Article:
One of the most frustrating aspects of my job is having ready and eager buyers and no houses to show them. Inventory waxes and wanes, based on demand and season, with inventory traditionally at the low point over the winter. But usually I can cobble together a selection of houses in most categories. This winter, though has been particularly tough, and I’ve been pulling out my non-existent hair looking for houses. For the first time I can recall, I’ve told a few buyers that there’s no point in making a trip up because there really isn’t anything to see that fits their criteria. I’m not talking about buyers who have unrealistic price expectations for what they’re looking for, but buyers with reasonable expectations and budgets.
I took a lok at the numbers. In 2015, there were 699 single family homes sold in Sullivan County, That’s 20.5% higher than 2014, and a whopping 48% higher than the low in 2011. But supply isn’t. In March 2011, there were 1058 single family homes listed for sale in the Sullivan MLS, a 26 month supply based on the 472 sales that year. This March, there were just 746, a 13 month supply based on the 699 sales in 2015 (a pace that seems to be holding into 2016).Note: the inventory numbers from the Sullivan MLS don’t include all houses listed for sale, as there are some homes for sale in the county that are listed in other MLSs and not in the Sullivan MLS. but the relative picture is accurate. A 13 month supply may seem like a lot, but it isn’t. During the pre-2008 market peak, we had a 16-18 month supply, and post recession, it ranged between 20 and 26 months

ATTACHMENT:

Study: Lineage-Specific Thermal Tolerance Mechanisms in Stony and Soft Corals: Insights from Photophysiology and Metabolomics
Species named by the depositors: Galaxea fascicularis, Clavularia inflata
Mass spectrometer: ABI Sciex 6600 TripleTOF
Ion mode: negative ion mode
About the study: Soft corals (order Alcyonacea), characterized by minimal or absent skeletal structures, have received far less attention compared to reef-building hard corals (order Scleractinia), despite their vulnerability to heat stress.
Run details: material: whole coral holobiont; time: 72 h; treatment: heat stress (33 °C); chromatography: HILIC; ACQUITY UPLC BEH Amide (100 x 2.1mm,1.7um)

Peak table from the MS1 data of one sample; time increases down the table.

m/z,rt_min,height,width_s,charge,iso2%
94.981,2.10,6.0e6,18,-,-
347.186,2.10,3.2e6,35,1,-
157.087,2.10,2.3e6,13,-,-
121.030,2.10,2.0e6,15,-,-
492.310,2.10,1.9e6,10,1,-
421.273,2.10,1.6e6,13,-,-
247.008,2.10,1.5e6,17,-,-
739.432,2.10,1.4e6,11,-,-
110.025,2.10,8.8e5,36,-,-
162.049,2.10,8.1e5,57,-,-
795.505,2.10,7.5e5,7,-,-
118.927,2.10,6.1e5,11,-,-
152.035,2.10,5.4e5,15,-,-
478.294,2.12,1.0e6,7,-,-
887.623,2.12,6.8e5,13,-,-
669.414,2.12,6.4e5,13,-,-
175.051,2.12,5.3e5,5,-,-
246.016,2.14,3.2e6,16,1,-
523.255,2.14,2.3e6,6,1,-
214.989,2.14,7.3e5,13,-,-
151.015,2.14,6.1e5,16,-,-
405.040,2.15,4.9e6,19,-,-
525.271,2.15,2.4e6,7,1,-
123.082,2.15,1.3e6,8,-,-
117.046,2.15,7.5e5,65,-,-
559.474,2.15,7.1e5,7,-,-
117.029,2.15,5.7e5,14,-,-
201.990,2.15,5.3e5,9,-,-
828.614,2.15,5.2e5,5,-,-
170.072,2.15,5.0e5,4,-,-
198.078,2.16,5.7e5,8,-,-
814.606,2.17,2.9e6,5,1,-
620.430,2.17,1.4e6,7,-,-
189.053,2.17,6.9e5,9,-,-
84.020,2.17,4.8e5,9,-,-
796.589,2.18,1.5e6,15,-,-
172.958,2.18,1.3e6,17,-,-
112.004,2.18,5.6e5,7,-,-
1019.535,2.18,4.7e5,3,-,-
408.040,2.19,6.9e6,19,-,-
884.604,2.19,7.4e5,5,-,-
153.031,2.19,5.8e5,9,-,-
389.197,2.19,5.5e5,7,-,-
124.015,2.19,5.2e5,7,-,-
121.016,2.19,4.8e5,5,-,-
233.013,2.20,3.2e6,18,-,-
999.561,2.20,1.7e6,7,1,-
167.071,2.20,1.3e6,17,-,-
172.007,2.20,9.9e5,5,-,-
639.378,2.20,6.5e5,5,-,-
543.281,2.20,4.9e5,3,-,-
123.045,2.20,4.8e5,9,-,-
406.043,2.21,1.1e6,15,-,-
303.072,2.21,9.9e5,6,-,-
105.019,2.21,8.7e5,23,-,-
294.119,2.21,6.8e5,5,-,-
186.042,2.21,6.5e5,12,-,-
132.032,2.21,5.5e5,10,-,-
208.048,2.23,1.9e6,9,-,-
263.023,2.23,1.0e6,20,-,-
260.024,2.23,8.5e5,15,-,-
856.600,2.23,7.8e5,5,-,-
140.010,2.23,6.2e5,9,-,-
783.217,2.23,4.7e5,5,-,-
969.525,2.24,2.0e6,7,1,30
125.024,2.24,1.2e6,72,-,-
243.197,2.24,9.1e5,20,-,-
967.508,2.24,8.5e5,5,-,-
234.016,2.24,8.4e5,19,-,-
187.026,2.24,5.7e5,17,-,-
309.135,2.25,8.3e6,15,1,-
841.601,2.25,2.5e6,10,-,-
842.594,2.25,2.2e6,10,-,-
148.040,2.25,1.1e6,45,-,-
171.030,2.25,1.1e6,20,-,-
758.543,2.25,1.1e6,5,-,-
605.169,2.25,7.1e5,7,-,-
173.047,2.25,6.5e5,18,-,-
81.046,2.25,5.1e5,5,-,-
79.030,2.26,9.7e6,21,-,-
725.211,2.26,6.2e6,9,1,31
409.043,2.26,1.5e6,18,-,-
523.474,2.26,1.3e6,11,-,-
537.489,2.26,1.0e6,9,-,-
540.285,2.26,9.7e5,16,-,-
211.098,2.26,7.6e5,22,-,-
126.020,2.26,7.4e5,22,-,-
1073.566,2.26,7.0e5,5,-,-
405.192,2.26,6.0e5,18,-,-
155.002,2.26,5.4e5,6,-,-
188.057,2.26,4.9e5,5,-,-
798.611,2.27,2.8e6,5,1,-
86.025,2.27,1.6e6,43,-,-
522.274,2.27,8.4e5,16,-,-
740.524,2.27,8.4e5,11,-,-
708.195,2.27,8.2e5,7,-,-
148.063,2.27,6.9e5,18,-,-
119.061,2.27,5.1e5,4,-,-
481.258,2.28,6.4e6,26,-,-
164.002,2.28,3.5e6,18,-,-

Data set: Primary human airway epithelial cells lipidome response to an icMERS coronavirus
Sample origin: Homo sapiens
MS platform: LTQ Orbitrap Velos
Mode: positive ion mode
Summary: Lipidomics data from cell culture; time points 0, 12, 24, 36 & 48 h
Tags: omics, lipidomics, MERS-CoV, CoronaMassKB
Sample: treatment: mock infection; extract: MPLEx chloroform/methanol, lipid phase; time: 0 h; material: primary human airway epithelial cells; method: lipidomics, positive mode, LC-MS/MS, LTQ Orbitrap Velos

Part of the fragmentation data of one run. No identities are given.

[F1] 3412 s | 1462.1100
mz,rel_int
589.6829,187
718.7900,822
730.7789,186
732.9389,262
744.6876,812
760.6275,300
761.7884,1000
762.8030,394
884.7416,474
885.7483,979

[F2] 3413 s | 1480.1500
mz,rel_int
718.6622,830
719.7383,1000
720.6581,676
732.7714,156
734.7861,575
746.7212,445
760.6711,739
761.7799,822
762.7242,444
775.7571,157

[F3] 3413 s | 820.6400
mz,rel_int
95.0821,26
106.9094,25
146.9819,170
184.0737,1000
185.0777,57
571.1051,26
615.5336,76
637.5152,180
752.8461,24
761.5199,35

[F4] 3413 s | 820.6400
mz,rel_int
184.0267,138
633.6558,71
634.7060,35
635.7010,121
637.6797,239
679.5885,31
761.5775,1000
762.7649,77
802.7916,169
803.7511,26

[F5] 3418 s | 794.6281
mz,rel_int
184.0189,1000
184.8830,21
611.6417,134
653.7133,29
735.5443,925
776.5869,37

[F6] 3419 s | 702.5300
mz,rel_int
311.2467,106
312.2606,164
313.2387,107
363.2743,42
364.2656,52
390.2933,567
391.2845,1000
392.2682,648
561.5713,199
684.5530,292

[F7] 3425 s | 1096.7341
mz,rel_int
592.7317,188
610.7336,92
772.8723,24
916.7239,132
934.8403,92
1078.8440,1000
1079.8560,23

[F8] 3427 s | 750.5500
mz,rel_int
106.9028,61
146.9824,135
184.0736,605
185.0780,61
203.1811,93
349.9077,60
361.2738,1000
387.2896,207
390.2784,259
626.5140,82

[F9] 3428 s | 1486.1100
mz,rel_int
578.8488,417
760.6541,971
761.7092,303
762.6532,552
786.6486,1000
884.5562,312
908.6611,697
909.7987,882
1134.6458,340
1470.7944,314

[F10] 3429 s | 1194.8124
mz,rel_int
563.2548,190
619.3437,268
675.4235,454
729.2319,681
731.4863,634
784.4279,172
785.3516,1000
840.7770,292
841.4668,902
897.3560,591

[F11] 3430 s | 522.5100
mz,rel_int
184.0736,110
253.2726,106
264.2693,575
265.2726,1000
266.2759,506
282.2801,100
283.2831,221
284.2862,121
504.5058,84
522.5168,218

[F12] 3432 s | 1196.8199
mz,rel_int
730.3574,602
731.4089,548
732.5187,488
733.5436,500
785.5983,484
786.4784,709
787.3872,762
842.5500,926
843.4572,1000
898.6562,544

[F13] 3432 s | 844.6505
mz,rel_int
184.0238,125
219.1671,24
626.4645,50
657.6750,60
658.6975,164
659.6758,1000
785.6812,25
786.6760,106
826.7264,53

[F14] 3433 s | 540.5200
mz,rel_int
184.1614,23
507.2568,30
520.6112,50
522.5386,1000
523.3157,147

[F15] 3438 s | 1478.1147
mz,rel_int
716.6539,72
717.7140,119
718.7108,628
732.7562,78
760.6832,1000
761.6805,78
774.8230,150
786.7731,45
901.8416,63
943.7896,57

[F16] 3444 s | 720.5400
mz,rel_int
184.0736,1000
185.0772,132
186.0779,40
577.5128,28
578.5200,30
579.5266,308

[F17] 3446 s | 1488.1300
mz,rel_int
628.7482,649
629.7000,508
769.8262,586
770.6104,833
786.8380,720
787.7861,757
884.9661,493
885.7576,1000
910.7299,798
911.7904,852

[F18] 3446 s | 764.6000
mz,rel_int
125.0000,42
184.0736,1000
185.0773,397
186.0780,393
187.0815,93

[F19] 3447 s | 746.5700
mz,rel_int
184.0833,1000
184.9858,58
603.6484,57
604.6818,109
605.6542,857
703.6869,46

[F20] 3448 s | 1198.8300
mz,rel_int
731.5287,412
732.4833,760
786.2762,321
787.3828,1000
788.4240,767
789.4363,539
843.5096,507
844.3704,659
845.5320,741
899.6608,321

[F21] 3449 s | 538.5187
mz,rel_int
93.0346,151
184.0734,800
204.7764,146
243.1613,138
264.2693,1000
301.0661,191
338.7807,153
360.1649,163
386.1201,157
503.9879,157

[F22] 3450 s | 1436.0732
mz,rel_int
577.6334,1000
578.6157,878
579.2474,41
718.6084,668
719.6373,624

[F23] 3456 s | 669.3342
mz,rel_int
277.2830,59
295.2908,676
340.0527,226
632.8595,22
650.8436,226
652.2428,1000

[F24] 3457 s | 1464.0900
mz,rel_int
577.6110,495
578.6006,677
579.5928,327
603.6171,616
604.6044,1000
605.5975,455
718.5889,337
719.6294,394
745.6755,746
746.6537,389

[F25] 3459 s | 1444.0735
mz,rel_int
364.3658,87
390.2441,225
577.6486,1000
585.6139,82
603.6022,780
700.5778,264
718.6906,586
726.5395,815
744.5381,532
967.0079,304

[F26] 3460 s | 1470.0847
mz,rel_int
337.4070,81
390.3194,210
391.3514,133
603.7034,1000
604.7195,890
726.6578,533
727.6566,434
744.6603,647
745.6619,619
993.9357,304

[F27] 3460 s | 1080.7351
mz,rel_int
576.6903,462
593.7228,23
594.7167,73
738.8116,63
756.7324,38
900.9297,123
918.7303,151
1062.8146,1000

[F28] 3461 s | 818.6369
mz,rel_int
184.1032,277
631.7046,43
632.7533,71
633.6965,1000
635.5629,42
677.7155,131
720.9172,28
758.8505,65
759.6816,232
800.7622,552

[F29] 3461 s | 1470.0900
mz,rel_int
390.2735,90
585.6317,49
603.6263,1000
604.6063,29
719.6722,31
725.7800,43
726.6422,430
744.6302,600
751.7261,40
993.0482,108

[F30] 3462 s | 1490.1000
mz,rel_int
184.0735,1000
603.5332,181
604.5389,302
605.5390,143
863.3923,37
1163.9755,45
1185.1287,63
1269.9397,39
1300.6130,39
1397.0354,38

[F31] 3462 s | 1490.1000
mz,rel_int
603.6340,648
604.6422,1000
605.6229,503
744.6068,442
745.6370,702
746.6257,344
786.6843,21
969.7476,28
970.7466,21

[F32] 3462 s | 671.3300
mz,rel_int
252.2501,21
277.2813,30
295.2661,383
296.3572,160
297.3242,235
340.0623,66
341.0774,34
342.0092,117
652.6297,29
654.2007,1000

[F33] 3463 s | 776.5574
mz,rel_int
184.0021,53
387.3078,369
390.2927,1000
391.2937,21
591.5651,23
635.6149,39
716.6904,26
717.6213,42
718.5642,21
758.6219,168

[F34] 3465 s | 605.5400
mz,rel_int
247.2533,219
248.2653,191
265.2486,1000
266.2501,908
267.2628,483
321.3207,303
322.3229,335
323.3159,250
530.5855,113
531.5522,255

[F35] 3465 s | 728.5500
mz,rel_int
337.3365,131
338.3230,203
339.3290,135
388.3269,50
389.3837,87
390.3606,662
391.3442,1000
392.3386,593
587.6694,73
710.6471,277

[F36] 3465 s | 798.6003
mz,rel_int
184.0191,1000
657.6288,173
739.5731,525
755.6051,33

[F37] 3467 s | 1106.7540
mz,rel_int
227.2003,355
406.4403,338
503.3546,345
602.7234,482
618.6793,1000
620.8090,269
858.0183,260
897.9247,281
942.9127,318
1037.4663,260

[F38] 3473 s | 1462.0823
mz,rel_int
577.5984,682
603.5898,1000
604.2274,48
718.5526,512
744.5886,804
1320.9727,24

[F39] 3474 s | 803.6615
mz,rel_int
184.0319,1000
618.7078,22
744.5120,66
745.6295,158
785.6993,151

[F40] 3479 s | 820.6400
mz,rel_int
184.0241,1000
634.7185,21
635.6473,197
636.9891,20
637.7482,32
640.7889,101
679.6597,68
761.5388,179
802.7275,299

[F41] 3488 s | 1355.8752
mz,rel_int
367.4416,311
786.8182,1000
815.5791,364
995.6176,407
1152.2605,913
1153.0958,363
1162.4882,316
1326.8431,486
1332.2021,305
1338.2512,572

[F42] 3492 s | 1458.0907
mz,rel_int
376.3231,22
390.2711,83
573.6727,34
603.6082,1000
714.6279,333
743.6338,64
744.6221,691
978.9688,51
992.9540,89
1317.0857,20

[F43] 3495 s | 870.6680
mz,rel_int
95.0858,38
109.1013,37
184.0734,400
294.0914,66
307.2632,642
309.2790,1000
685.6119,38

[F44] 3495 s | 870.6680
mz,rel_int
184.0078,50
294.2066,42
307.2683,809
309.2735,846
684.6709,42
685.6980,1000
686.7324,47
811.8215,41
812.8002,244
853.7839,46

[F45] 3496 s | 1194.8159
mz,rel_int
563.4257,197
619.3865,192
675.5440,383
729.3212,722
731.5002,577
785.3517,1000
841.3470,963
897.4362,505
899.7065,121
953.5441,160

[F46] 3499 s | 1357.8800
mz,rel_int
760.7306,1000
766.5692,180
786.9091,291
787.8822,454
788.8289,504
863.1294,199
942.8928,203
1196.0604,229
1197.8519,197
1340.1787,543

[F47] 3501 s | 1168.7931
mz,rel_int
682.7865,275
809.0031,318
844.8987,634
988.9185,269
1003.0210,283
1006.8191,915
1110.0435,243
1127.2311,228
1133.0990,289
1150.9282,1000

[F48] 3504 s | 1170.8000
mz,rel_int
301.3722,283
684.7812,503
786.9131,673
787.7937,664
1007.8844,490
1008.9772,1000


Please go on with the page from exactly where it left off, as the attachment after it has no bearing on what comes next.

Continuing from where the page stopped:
There are a few factors that have contributed to the particularly tight inventory situation this winter. The very mild weather has led to much higher than usual winter buying activity. There is a ‘second season’ here, from roughly mid January to mid March, with die hard shoppers schlepping through the snow shopping for a house to be in for the summer. I’d venture that the foot traffic this year could be as much as double over a typical winter. On the inventory side, while winter is a low period for new listings, usually there’s a reasonably good selection of ‘leftover’ inventory from the fall to show. In most years, the fall selling season trails off in mid November, a few weeks before Thanksgiving. In 2015, though, it continued robust through the end of the year, and a lot of houses that might have been expected to lay over went into deals.
This has created a perfect storm, with a lot of buyers and not a lot of houses to show them. Typically inventory doesn’t start recharging until mid April. A lot of potential sellers don’t want to deal with the hassle of having their houses on the market during the winter and keeping them plowed out. So they tend to wait until April or May to list or relist. Hopefully, we’ll see a listing surge over the next six weeks to begin to recharge the tapped out inventory.